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This Day in History: Alexander Hamilton, the Federalist Papers, & the Constitution
TaraRoss.com ^ | 10/27/2018 | Tara Ross

Posted on 10/27/2018 5:41:37 AM PDT by iowamark

On this day in 1787, “Publius” publishes an essay defending the Constitution in several New York newspapers. Publius?! Publius who? Most modern Americans have never heard of him. How unfortunate. The collection of works written by Publius was critical to the establishment of our Constitution.

We’ve been living with our Constitution for so long that it can be easy to forget what things were like before. Perhaps you know that the Constitution was drafted in Philadelphia during the summer of 1787. But do you know what happened afterwards? Criticism began popping up almost immediately! Anonymous authors railed against the proposal in newspaper articles and pamphlets. The states had been asked to ratify the Constitution, but these so-called anti-Federalists were adamantly opposed.

Many of them simply wanted to start over! Wouldn’t a new Convention produce something better?

Something had to be done, and Alexander Hamilton was just the man to do it. The Constitution’s opponents were blasting out criticism in a rather disorganized fashion, but Hamilton would take a more calm and measured approach. He recruited John Jay and James Madison to help. Together, these three men would produce a series of 85 essays over the course of the next several months. These essays would methodically discuss—and defend—each section of the new Constitution.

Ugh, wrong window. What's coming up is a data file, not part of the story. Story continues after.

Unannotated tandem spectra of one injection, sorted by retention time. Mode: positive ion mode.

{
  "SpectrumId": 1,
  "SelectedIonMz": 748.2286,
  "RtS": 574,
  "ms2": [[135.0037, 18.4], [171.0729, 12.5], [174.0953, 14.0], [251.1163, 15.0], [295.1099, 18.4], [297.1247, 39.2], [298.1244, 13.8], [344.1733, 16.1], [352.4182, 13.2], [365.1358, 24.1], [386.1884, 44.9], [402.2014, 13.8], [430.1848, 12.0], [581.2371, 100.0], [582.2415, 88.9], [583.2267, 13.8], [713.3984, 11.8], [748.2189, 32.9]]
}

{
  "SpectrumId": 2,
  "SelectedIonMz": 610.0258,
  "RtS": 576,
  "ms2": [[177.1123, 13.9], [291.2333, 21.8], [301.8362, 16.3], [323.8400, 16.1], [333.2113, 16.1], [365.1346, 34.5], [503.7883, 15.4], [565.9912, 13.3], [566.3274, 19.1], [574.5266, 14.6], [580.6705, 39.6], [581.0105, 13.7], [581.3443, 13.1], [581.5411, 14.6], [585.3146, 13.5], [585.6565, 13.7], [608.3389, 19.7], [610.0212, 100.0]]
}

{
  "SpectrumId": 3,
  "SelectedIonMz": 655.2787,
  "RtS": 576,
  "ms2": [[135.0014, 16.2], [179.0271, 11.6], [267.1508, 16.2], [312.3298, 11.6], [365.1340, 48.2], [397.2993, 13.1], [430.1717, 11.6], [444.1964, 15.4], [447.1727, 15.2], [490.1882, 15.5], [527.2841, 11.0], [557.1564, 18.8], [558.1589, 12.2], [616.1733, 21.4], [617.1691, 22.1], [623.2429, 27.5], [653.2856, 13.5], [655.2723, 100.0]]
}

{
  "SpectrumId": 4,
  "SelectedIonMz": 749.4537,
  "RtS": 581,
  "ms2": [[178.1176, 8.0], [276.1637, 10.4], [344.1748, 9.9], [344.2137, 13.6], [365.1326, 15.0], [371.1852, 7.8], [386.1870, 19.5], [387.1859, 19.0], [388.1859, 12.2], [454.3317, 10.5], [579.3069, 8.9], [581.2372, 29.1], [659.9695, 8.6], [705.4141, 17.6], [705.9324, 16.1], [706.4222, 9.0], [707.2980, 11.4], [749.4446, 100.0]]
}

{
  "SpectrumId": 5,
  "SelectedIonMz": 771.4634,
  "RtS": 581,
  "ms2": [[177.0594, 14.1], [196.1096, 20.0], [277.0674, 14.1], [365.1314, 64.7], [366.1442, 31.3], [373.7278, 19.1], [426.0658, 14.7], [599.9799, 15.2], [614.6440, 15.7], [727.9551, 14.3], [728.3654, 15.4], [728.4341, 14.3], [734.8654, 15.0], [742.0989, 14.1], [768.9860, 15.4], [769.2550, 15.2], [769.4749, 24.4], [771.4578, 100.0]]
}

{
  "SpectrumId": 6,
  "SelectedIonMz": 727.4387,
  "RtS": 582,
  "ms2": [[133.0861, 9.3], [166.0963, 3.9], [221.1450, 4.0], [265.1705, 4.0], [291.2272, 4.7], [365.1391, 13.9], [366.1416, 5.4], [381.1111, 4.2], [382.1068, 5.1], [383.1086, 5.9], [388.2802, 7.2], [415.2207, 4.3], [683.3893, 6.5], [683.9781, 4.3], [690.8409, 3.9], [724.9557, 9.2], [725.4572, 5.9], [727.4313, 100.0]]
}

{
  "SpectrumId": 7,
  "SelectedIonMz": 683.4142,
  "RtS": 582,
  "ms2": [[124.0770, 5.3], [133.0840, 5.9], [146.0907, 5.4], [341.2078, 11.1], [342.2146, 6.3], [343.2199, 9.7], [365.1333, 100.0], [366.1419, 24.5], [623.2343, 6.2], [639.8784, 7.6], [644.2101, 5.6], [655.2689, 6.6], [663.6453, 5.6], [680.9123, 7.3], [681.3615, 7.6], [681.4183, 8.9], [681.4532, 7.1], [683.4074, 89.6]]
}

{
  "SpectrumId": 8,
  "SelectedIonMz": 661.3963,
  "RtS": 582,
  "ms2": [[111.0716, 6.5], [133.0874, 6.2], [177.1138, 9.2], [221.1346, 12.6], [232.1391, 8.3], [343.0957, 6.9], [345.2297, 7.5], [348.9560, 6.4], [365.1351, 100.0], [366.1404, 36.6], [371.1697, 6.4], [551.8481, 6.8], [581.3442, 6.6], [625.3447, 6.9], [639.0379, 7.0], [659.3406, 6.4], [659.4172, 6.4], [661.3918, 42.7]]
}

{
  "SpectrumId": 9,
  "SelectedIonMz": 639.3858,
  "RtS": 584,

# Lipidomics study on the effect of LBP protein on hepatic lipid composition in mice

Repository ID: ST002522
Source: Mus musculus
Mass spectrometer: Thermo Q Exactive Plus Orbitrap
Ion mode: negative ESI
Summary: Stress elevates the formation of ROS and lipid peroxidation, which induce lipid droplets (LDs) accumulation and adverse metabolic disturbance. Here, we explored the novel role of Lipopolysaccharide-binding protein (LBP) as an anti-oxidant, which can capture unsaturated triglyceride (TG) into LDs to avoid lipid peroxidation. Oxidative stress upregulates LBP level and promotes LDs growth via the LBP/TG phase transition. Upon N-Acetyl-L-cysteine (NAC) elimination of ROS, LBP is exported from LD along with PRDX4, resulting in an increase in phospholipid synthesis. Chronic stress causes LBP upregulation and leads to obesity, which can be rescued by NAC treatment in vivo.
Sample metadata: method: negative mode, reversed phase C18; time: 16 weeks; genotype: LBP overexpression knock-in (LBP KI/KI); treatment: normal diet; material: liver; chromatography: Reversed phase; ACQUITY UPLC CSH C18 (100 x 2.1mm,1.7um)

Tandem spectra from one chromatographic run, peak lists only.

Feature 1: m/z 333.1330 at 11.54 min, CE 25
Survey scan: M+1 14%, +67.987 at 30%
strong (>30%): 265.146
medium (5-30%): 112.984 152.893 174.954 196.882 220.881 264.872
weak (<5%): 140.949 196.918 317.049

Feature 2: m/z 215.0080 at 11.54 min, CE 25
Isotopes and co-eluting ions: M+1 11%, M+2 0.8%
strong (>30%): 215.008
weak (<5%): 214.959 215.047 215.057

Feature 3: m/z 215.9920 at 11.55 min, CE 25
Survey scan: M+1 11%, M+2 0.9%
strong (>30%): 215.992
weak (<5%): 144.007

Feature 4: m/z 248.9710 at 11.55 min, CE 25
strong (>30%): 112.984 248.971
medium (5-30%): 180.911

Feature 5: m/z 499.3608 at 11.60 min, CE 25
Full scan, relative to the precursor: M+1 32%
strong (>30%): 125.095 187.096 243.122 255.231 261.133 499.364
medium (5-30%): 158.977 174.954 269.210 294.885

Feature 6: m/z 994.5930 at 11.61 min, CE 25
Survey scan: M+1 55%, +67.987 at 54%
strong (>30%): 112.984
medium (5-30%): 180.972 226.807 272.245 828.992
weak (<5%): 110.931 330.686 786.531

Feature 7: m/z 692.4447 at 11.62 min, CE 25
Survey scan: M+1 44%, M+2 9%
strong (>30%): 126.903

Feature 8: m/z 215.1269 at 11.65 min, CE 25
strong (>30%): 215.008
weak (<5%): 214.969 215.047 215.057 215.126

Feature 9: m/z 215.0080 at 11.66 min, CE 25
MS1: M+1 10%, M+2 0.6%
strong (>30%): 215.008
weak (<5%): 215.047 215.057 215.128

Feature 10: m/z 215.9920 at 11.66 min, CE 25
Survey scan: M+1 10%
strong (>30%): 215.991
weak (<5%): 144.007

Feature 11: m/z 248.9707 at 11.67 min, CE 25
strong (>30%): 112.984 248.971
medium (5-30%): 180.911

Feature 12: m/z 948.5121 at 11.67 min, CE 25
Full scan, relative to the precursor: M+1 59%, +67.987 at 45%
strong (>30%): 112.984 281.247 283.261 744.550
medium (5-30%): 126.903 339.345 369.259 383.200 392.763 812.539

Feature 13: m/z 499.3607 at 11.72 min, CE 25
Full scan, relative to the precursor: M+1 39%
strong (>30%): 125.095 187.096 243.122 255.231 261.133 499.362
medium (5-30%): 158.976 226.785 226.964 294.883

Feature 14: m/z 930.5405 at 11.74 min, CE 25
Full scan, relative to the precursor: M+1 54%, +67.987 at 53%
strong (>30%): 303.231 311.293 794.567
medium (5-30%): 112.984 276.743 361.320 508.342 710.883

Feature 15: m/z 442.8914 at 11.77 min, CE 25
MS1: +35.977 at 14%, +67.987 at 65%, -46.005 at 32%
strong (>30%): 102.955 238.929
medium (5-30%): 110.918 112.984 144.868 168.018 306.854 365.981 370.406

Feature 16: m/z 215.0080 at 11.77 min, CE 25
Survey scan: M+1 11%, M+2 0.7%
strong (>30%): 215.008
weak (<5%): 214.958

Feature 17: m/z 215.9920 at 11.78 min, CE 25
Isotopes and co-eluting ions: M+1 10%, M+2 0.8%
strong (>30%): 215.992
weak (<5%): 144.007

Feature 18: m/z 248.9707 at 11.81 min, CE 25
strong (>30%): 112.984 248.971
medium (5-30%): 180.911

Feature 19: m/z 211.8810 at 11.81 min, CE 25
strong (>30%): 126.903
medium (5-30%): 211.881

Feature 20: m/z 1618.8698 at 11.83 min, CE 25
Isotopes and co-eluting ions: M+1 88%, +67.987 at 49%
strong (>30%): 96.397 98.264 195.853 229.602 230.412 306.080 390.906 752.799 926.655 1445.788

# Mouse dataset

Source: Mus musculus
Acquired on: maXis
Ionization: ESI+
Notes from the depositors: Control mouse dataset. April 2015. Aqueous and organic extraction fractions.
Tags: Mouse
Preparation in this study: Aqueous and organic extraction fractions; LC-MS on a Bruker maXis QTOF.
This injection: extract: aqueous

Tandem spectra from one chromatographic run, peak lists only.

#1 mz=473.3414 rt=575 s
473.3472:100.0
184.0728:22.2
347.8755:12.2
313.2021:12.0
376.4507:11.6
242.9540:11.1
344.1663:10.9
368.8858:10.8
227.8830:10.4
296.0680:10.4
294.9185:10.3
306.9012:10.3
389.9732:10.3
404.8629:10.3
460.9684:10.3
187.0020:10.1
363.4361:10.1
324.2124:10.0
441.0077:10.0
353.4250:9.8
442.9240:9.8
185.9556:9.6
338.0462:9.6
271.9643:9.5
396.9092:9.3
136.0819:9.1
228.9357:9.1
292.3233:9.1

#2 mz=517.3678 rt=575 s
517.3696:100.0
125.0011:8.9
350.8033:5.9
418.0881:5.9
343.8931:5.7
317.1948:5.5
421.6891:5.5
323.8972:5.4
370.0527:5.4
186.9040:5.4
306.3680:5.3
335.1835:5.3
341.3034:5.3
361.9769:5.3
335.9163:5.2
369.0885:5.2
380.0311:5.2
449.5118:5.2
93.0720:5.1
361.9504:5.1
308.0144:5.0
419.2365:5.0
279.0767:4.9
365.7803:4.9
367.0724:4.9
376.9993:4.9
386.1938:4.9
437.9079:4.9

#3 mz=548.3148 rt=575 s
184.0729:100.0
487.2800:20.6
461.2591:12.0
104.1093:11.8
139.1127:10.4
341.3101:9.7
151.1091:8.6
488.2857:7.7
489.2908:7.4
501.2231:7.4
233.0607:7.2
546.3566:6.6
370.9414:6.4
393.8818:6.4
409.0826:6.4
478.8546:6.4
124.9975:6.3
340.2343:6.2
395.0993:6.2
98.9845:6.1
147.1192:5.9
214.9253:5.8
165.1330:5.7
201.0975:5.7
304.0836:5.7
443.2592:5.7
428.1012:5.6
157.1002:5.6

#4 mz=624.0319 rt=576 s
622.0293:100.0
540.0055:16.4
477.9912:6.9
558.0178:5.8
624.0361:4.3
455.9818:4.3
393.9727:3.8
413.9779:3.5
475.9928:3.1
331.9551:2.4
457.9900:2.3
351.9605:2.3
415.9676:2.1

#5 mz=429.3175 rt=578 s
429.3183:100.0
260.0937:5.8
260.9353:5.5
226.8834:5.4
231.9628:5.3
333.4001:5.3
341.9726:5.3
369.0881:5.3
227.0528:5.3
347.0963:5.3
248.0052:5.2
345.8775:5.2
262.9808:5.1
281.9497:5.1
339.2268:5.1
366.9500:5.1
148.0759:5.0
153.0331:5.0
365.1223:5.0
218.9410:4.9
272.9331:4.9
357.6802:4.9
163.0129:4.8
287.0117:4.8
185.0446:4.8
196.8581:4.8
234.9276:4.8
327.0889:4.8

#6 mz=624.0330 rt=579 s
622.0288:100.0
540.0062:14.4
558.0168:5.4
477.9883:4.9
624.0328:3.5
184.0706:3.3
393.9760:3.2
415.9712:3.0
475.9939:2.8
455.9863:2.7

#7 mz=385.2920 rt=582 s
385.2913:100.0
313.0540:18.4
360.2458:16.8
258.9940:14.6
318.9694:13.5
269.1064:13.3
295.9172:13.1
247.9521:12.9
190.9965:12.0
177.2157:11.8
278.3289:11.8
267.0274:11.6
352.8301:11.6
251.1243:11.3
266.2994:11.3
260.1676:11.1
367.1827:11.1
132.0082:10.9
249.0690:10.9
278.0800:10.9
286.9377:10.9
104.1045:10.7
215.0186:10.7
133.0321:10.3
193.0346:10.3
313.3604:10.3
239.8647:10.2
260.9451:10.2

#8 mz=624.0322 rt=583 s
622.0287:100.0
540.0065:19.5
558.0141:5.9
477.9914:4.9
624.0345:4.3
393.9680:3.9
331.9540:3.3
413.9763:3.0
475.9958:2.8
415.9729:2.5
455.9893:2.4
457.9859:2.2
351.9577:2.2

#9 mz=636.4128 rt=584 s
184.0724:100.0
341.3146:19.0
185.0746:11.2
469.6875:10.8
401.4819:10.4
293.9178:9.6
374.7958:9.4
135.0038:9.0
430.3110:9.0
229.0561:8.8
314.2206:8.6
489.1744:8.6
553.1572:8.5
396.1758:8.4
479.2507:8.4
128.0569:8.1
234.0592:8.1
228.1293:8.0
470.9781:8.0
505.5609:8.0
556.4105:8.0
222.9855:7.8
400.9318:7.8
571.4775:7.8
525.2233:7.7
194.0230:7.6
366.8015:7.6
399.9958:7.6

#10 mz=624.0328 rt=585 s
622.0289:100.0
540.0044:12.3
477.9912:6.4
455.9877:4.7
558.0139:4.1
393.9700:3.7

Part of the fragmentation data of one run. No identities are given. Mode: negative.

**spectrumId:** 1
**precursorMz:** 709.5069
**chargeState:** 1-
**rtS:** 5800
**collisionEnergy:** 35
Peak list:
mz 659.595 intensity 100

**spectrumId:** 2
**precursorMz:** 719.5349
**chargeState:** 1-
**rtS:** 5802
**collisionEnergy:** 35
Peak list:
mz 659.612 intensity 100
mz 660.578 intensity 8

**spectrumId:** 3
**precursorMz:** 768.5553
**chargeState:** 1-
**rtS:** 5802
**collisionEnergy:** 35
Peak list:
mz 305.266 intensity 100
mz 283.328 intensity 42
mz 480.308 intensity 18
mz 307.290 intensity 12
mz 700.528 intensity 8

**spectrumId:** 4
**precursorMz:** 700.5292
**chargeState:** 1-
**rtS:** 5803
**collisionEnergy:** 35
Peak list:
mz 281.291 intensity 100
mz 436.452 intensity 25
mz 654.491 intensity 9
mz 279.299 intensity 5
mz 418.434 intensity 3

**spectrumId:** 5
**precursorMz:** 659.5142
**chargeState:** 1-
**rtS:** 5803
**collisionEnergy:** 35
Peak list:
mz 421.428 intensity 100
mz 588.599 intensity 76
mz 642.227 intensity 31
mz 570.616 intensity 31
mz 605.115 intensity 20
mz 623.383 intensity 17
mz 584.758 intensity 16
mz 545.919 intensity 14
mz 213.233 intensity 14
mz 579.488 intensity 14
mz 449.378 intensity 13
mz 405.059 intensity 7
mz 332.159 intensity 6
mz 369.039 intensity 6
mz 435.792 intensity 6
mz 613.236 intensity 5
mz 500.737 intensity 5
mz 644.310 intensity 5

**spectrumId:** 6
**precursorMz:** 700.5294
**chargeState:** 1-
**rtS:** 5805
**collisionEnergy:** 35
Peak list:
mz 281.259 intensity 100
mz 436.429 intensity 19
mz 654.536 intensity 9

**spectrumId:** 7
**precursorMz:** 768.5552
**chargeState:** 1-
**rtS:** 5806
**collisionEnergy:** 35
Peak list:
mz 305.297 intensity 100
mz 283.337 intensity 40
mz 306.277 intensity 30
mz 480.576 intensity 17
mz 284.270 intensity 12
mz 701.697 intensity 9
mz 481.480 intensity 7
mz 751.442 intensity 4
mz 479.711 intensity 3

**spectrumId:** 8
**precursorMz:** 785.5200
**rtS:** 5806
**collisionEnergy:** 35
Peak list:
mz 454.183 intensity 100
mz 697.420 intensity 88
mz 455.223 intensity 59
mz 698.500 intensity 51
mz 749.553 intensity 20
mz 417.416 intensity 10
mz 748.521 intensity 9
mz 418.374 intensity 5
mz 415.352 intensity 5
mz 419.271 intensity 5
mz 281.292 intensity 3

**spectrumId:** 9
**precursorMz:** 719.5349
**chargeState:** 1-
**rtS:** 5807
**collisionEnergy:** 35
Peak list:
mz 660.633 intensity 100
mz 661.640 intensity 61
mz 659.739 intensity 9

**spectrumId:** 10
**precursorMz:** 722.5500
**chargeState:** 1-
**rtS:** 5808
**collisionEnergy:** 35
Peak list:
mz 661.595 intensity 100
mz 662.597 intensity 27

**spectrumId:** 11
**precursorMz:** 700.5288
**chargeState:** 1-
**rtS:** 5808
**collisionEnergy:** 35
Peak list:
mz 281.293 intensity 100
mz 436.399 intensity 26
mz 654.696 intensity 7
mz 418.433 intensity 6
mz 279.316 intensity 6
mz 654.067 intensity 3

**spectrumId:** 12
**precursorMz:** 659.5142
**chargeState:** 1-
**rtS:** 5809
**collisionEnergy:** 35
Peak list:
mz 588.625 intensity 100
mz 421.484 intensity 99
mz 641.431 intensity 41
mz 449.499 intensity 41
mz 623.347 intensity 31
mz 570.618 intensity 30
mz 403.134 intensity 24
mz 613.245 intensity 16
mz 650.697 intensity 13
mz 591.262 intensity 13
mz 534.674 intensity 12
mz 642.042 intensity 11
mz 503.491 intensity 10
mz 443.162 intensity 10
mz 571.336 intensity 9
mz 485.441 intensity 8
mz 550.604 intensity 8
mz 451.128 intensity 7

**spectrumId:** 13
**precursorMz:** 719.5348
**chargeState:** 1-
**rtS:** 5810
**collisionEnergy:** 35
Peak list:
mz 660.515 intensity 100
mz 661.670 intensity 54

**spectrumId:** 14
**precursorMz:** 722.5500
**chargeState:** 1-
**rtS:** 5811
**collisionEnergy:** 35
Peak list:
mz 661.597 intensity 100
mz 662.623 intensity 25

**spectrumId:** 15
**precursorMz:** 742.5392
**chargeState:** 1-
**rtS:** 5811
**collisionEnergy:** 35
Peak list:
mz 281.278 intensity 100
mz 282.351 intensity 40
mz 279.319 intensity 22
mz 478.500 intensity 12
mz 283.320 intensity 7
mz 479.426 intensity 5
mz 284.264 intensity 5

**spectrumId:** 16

Collectively, these essays came to be known as “The Federalist Papers.”

It’s important to remember where Americans were at that point in time: Many were not sure what to think of the Constitution that had just been proposed to them. The Constitutional Convention in Philadelphia had been conducted in secrecy, behind closed doors. This rule of secrecy had been adopted so that all delegates would feel free to speak their mind, but most people didn’t know that. Instead, they worried that the proposed Constitution was a plan to subvert republican principles of government. They worried that the government created would be too strong and would strip Americans of their liberties. They had, after all, only recently won their freedom from Britain. Why would they give away their hard-earned freedom so quickly and so easily?